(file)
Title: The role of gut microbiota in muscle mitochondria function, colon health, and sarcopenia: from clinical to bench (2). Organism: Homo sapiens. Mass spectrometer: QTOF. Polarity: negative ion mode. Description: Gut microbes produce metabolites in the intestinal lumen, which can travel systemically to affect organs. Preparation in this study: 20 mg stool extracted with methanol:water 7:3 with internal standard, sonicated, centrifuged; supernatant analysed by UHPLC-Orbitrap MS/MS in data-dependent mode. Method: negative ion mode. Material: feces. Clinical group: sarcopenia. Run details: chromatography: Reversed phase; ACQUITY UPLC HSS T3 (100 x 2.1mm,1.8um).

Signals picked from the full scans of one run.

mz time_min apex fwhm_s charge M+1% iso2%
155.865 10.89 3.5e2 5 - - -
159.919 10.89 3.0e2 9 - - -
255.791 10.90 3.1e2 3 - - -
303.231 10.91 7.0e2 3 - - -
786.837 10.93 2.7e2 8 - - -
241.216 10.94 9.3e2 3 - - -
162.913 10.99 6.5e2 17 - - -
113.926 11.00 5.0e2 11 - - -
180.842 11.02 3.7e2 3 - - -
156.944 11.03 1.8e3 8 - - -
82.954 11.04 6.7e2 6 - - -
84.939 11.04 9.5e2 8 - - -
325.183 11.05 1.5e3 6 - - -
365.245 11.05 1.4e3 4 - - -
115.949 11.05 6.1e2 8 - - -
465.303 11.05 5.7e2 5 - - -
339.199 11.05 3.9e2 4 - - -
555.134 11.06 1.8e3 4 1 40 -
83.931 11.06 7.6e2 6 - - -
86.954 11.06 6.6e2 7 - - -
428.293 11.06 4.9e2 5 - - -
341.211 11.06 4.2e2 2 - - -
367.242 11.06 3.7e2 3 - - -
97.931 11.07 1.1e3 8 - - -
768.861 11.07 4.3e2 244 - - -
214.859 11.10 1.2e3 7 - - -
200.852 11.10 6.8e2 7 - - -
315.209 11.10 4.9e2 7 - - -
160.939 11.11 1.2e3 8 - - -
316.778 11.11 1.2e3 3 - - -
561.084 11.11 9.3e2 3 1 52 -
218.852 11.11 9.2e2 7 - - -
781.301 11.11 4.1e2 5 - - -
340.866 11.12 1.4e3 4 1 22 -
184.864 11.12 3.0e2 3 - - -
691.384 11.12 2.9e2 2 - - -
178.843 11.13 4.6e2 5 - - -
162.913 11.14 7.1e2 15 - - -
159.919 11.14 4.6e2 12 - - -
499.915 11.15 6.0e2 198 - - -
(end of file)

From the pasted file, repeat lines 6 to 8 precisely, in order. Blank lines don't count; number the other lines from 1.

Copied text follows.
255.791 10.90 3.1e2 3 - - -
303.231 10.91 7.0e2 3 - - -
786.837 10.93 2.7e2 8 - - -